Anything you can do to boost employee happiness in the workplace will probably pay off in terms of productivity – and your bottom line. Why? Because happy employees are less likely to look for another job.
A myriad of studies have concluded that retaining employees is far more cost-effective than recruiting and training new ones. According to the Society for Human Resources Management, it costs more than $4,400 on average to fill a non-executive open position. That doesn’t include the loss in productivity incurred and the time it takes before hiring a replacement. According to AppleOne’s 2018 Cost of Turnover Calculator, the total cost of turnover (including having a vacancy and hiring and on-boarding a new employee) for an employee making $50,000 per year is an astounding $41,463.05!
Offering a competitive salary and great benefits definitely contributes to employees happiness. But, even the best compensation package won’t be enough to keep most employees in a work environment that’s unpleasant or overly stressful. After all, the average employed individual spends roughly half of his or her total waking hours at work on any given workday. Therefore, it makes good business sense to invest in making the workplace pleasant through your office design. If you don’t have an office relaxation area, perhaps you should consider adding one!
Office Relaxation Areas: An Evolving Office Trend
Employees of consulting firm Bain and Company gravitate to the company’s “light-filled common area with plenty of space to chat over a latte or challenge each other to a quick game of pool,” noted Business.org several years ago, and it appears to have remained true. That “amazing break room culture” is one reason the company was named Glassdoor’s employees choice as the Best Place to Work in 2019.
There are also plenty of reasons why Google has been named, multiple times, the best company to work for in America. One reason is an amazing campus full of amenities, including:
- Gardening spaces
- On-site gyms
- Nap pods
- Easy access to bicycles
- Massage therapists
- Outdoor patio space
- Laundry service
Plenty of top companies invest heavily in "employee happiness" spaces. Under Armour boasts a full-service gym including onsite basketball court. Yelp’s Scottsdale office includes game rooms, a beer station and a relaxation room set up like a spa, with massage chairs and scented candles. Even more companies, including Facebook, HootSuite, and CapitalOne Labs are outfitting their relaxation spaces with nap pods, proclaimed by Decoist magazine as a “workplace trend.”
Worried About Too Much Relaxation? Set Limits.
Yelp ensures that employees don’t spend their entire workday in the spa room by requiring employees to schedule their use in 30-minute increments. If you’re concerned that a relaxation room will result in too much employee fun, bonding or napping, you can set limits or open up the space only during certain time periods. Or, you can create a space that is zen-like and peaceful in a more passive way.
7 Easy Ways to Incorporate an Office Relaxation Area into Your Office Design (If You’re Not Google)
You may not have the budget to purchase 1,000 bicycles or create an in-house gardening area for employees, and you don’t have to! A successful office relaxation space is any space that allows employees to take a break from sitting in their office furniture, staring at their computer screen, talking on the phone or shuffling paperwork. All you really need is a dedicated space that’s inviting and peaceful.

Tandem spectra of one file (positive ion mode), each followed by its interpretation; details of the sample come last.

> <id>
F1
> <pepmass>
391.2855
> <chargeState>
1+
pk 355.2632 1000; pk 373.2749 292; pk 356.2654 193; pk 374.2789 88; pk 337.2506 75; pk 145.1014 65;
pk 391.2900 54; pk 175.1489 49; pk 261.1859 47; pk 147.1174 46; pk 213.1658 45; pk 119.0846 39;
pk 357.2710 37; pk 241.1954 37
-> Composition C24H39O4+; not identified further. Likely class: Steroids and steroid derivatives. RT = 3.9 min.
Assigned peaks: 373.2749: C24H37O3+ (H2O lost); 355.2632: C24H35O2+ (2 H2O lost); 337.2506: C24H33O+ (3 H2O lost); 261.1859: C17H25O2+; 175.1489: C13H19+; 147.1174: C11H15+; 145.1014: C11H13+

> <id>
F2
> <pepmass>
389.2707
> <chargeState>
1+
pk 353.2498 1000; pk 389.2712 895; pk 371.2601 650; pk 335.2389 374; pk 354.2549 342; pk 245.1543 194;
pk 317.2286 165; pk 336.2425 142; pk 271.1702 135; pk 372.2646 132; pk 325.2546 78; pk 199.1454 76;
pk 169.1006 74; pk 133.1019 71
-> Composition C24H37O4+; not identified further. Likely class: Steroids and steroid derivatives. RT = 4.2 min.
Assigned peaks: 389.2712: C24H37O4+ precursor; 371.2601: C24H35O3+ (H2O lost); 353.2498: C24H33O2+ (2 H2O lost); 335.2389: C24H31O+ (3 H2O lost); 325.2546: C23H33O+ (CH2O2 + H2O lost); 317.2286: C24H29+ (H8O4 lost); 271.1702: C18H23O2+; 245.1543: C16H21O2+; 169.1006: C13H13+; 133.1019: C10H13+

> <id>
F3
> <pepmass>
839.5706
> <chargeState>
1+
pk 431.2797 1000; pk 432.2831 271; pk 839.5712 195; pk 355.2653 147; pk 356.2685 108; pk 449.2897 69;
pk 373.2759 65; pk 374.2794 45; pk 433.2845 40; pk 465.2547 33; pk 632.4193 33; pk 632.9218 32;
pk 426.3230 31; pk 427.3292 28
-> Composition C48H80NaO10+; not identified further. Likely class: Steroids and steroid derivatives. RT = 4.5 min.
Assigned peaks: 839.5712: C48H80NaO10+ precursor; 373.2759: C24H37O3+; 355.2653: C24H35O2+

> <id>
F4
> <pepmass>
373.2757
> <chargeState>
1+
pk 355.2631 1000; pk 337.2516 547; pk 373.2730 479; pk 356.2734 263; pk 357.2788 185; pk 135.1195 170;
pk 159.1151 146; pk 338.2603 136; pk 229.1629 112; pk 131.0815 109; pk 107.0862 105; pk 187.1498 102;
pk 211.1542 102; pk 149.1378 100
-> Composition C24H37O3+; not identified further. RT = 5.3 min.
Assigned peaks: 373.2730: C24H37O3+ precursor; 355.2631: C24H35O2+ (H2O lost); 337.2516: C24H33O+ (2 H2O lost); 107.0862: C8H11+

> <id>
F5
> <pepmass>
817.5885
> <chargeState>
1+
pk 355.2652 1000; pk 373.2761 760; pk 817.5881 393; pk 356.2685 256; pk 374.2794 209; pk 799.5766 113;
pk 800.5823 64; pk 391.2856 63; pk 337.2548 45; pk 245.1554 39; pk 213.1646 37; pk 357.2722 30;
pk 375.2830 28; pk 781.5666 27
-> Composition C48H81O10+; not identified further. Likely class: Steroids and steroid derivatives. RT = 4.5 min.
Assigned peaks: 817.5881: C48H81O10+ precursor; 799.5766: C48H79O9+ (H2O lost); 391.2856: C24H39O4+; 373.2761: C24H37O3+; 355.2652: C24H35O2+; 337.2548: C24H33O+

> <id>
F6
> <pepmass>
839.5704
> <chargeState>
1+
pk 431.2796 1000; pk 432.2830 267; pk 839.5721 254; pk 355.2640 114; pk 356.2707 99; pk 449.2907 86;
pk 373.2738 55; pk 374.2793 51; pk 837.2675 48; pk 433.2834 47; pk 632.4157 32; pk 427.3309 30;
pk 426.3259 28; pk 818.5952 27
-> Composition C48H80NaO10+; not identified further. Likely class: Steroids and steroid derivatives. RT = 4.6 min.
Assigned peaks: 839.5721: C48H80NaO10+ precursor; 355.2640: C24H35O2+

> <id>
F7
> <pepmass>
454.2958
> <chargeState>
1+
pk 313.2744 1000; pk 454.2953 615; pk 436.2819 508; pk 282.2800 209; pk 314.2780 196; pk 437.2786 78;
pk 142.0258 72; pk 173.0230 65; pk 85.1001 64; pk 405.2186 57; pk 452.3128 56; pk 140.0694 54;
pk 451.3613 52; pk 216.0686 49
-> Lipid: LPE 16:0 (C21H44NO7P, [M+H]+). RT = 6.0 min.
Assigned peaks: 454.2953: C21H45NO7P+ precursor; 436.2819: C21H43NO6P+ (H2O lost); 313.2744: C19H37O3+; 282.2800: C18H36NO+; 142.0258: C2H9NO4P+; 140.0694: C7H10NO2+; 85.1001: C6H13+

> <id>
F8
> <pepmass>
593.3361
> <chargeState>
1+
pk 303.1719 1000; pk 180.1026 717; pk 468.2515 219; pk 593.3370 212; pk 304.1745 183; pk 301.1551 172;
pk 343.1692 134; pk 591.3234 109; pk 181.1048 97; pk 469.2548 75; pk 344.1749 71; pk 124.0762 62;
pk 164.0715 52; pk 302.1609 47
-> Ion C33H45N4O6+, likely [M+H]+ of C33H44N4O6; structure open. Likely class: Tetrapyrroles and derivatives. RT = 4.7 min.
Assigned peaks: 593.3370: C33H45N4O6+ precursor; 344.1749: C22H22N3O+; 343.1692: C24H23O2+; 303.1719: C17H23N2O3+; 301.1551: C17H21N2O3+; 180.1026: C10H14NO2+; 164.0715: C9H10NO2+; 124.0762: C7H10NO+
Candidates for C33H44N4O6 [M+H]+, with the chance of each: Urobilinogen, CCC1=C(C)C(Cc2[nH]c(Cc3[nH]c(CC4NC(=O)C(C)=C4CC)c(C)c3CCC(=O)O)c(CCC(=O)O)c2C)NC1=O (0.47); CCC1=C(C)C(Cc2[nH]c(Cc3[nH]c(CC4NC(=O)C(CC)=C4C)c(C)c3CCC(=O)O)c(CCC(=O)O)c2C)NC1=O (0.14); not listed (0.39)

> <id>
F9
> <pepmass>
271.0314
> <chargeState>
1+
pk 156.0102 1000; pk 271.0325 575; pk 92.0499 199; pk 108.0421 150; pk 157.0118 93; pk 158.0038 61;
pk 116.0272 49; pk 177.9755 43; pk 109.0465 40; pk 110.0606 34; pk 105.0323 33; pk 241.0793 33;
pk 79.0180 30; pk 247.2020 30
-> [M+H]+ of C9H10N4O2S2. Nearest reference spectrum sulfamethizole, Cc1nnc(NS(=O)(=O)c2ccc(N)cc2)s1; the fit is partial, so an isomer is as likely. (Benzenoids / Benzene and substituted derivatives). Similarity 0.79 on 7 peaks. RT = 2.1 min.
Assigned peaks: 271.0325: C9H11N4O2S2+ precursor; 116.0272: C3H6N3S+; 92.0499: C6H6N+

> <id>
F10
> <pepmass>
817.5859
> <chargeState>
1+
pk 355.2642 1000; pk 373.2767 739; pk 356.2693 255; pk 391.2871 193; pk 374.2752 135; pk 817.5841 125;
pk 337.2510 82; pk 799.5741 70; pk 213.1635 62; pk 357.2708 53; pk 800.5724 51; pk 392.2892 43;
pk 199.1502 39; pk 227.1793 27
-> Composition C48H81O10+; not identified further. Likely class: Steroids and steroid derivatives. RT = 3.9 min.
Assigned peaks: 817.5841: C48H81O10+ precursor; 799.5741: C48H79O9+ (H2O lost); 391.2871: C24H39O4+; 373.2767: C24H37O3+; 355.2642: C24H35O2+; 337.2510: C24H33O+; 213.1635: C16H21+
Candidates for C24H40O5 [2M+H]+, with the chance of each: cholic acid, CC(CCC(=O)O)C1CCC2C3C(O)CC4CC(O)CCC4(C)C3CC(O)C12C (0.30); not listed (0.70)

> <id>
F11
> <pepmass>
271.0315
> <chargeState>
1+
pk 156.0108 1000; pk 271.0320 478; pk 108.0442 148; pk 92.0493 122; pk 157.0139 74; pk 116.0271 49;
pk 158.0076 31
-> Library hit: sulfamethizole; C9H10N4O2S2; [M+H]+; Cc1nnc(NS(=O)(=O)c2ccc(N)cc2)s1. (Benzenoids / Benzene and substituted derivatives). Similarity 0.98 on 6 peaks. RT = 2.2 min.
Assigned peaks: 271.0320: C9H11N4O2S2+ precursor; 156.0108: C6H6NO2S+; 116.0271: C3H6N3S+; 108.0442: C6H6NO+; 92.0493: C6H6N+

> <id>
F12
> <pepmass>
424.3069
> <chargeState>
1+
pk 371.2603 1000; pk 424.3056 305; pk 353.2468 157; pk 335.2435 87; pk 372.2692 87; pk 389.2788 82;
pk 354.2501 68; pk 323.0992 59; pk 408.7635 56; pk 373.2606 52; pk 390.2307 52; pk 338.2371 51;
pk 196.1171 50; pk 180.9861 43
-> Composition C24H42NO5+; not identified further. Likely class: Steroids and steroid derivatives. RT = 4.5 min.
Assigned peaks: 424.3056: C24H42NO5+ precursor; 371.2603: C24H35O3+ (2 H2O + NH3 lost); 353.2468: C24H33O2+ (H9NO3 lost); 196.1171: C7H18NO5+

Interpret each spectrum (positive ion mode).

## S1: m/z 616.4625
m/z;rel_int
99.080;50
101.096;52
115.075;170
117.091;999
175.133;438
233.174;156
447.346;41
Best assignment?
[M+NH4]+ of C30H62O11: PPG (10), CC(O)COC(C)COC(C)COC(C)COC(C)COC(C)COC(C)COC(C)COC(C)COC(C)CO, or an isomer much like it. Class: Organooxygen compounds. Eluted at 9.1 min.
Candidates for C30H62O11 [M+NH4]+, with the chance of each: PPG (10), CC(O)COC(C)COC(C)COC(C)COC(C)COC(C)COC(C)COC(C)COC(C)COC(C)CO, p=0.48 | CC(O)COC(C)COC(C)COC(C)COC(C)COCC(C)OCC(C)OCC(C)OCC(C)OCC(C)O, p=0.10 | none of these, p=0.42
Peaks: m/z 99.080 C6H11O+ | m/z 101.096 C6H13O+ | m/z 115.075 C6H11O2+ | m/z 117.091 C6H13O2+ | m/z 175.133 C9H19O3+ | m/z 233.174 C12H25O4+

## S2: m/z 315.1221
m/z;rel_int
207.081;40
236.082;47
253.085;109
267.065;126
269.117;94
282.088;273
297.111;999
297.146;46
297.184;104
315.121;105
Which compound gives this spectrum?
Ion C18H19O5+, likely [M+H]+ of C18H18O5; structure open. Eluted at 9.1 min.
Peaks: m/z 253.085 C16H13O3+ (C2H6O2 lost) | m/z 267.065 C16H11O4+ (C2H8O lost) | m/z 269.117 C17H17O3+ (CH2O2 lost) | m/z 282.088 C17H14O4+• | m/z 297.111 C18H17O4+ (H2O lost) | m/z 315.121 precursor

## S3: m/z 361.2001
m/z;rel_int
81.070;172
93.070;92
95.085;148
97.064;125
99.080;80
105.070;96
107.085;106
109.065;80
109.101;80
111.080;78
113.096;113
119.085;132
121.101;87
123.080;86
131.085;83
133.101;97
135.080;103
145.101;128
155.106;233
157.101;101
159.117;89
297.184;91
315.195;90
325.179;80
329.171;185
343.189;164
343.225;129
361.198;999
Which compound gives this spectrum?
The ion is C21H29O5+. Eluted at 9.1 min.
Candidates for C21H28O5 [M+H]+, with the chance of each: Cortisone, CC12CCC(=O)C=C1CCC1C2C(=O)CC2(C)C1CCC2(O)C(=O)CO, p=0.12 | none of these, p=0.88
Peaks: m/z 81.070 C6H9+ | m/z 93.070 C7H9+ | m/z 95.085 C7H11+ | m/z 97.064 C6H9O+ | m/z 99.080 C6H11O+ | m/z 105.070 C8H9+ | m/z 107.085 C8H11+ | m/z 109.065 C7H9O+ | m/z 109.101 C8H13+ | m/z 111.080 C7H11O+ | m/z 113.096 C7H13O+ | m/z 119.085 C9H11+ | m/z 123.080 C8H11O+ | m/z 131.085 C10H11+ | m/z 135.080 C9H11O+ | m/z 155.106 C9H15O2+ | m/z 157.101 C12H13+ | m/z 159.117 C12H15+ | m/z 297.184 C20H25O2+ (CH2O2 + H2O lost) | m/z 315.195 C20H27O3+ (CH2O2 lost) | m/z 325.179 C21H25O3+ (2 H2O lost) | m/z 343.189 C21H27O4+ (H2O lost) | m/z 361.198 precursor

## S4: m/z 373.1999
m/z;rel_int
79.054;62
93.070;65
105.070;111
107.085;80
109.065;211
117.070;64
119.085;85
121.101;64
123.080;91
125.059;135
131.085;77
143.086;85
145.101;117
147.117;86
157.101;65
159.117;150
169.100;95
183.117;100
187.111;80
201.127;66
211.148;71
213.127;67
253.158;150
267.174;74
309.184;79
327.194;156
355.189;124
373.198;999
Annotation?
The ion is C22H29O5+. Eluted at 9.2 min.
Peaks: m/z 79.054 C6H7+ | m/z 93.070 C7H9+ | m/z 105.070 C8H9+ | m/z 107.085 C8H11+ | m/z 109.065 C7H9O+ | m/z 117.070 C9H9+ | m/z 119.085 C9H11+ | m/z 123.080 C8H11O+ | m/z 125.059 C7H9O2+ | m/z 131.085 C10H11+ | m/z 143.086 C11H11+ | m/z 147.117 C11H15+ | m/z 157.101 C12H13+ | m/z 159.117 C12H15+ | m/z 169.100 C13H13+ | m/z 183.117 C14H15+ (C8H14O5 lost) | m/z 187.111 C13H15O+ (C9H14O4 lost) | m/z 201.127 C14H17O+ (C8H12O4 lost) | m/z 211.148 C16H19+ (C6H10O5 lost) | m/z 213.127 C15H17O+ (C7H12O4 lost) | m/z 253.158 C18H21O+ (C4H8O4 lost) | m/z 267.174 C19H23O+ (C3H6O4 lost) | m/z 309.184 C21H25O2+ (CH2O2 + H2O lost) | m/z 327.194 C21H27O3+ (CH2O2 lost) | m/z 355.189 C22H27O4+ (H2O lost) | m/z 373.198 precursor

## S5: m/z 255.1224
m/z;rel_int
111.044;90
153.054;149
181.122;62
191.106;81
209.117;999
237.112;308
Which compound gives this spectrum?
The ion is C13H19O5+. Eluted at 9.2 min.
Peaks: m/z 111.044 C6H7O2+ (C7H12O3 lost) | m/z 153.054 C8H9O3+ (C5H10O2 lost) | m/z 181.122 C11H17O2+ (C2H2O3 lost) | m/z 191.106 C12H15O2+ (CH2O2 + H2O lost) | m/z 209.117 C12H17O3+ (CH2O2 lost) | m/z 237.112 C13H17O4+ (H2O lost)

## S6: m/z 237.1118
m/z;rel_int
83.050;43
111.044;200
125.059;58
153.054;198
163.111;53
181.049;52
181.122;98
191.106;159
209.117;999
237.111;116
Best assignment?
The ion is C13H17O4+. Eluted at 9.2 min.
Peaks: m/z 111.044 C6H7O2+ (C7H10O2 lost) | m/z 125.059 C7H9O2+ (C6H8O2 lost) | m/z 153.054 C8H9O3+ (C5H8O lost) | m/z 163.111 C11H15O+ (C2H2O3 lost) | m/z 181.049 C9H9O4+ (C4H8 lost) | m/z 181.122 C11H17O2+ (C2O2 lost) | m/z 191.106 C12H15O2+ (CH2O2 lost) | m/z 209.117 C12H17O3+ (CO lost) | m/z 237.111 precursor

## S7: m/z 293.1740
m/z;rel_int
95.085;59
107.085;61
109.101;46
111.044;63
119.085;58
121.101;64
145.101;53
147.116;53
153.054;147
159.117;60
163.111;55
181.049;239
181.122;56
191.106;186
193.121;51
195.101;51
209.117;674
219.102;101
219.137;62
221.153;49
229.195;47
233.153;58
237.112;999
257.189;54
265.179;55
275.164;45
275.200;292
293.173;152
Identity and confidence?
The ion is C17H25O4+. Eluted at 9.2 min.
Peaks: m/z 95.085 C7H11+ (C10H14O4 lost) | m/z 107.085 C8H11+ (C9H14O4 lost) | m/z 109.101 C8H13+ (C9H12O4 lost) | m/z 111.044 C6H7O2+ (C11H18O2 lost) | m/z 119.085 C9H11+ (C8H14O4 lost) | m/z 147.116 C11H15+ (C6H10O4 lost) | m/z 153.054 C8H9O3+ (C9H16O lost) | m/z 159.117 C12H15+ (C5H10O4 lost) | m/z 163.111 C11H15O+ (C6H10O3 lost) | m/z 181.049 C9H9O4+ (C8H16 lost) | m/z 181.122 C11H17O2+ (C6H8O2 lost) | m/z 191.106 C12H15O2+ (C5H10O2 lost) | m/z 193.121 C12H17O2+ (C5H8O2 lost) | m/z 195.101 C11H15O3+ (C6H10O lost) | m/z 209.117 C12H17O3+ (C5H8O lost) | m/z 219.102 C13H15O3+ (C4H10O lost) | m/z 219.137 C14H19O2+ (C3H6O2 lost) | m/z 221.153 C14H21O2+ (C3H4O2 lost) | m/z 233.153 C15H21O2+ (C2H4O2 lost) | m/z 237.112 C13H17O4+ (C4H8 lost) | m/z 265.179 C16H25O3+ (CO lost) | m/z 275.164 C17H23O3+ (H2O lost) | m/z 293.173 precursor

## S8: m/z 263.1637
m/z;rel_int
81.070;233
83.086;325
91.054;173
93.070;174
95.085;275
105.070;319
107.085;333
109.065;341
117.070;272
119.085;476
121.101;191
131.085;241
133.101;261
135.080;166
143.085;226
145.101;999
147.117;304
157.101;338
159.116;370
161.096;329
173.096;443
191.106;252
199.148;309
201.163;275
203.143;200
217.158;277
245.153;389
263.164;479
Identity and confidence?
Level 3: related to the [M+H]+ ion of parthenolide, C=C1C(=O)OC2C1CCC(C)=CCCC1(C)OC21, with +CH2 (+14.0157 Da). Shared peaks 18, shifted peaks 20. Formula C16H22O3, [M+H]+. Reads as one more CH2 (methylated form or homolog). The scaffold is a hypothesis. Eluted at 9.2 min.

Seven very do-able ideas to create a company relaxation area include:
- Filling a space with inviting furniture (plush, oversized chairs; sofas; hammocks; floor pillows; etc.) to encourage employees to want take a break.
- Providing access to exercise balls, yoga mats, and punching bags. Many organizations, including Harvard Medical School, confirm that even light exercise reduces stress.
- Adding soothing music and soft lighting to create an ambiance conducive to relaxation.
- Incorporating a large aquarium or even an indoor koi pond or waterfall feature. A study published in ScienceDaily concluded that “the sound of nature helps us relax.”
- Incorporating plenty of plants, because the sight of nature also helps us relax.
- Using aromatherapy is an inexpensive way to calm the nerves. One study notes that bergamot oil is especially effective in improving mood.
- Offering eye masks and earplugs to make it easier for employees to shut out the outside world and even take a cat nap.
A relaxation room that appeals to employees of the company across the hall may not appeal to your employees. And vice versa. The only way you’ll really know what features will make your employees happy is to ask them. Create a list of ideas you’re considering, and that you can afford, and send out an anonymous survey to your employees asking them to rank their favorites in order.
You can offer one large communal relaxation area or smaller self-contained “pods.” There are no rules and they don't need require expensive office redesigns. That’s why you shouldn’t assume you have to be a corporate giant to create a workplace relaxation space. So, if you’re considering it, go for it! Your employees will love a space for relaxation, and you’ll be making an investment in your company’s future. If you need other ideas or would like to discuss installation of your new relaxation areas contact Houston Installation Services. We've been helping businesses with office design for more than 35 years!
Originally published September 2017. Revised December 2018.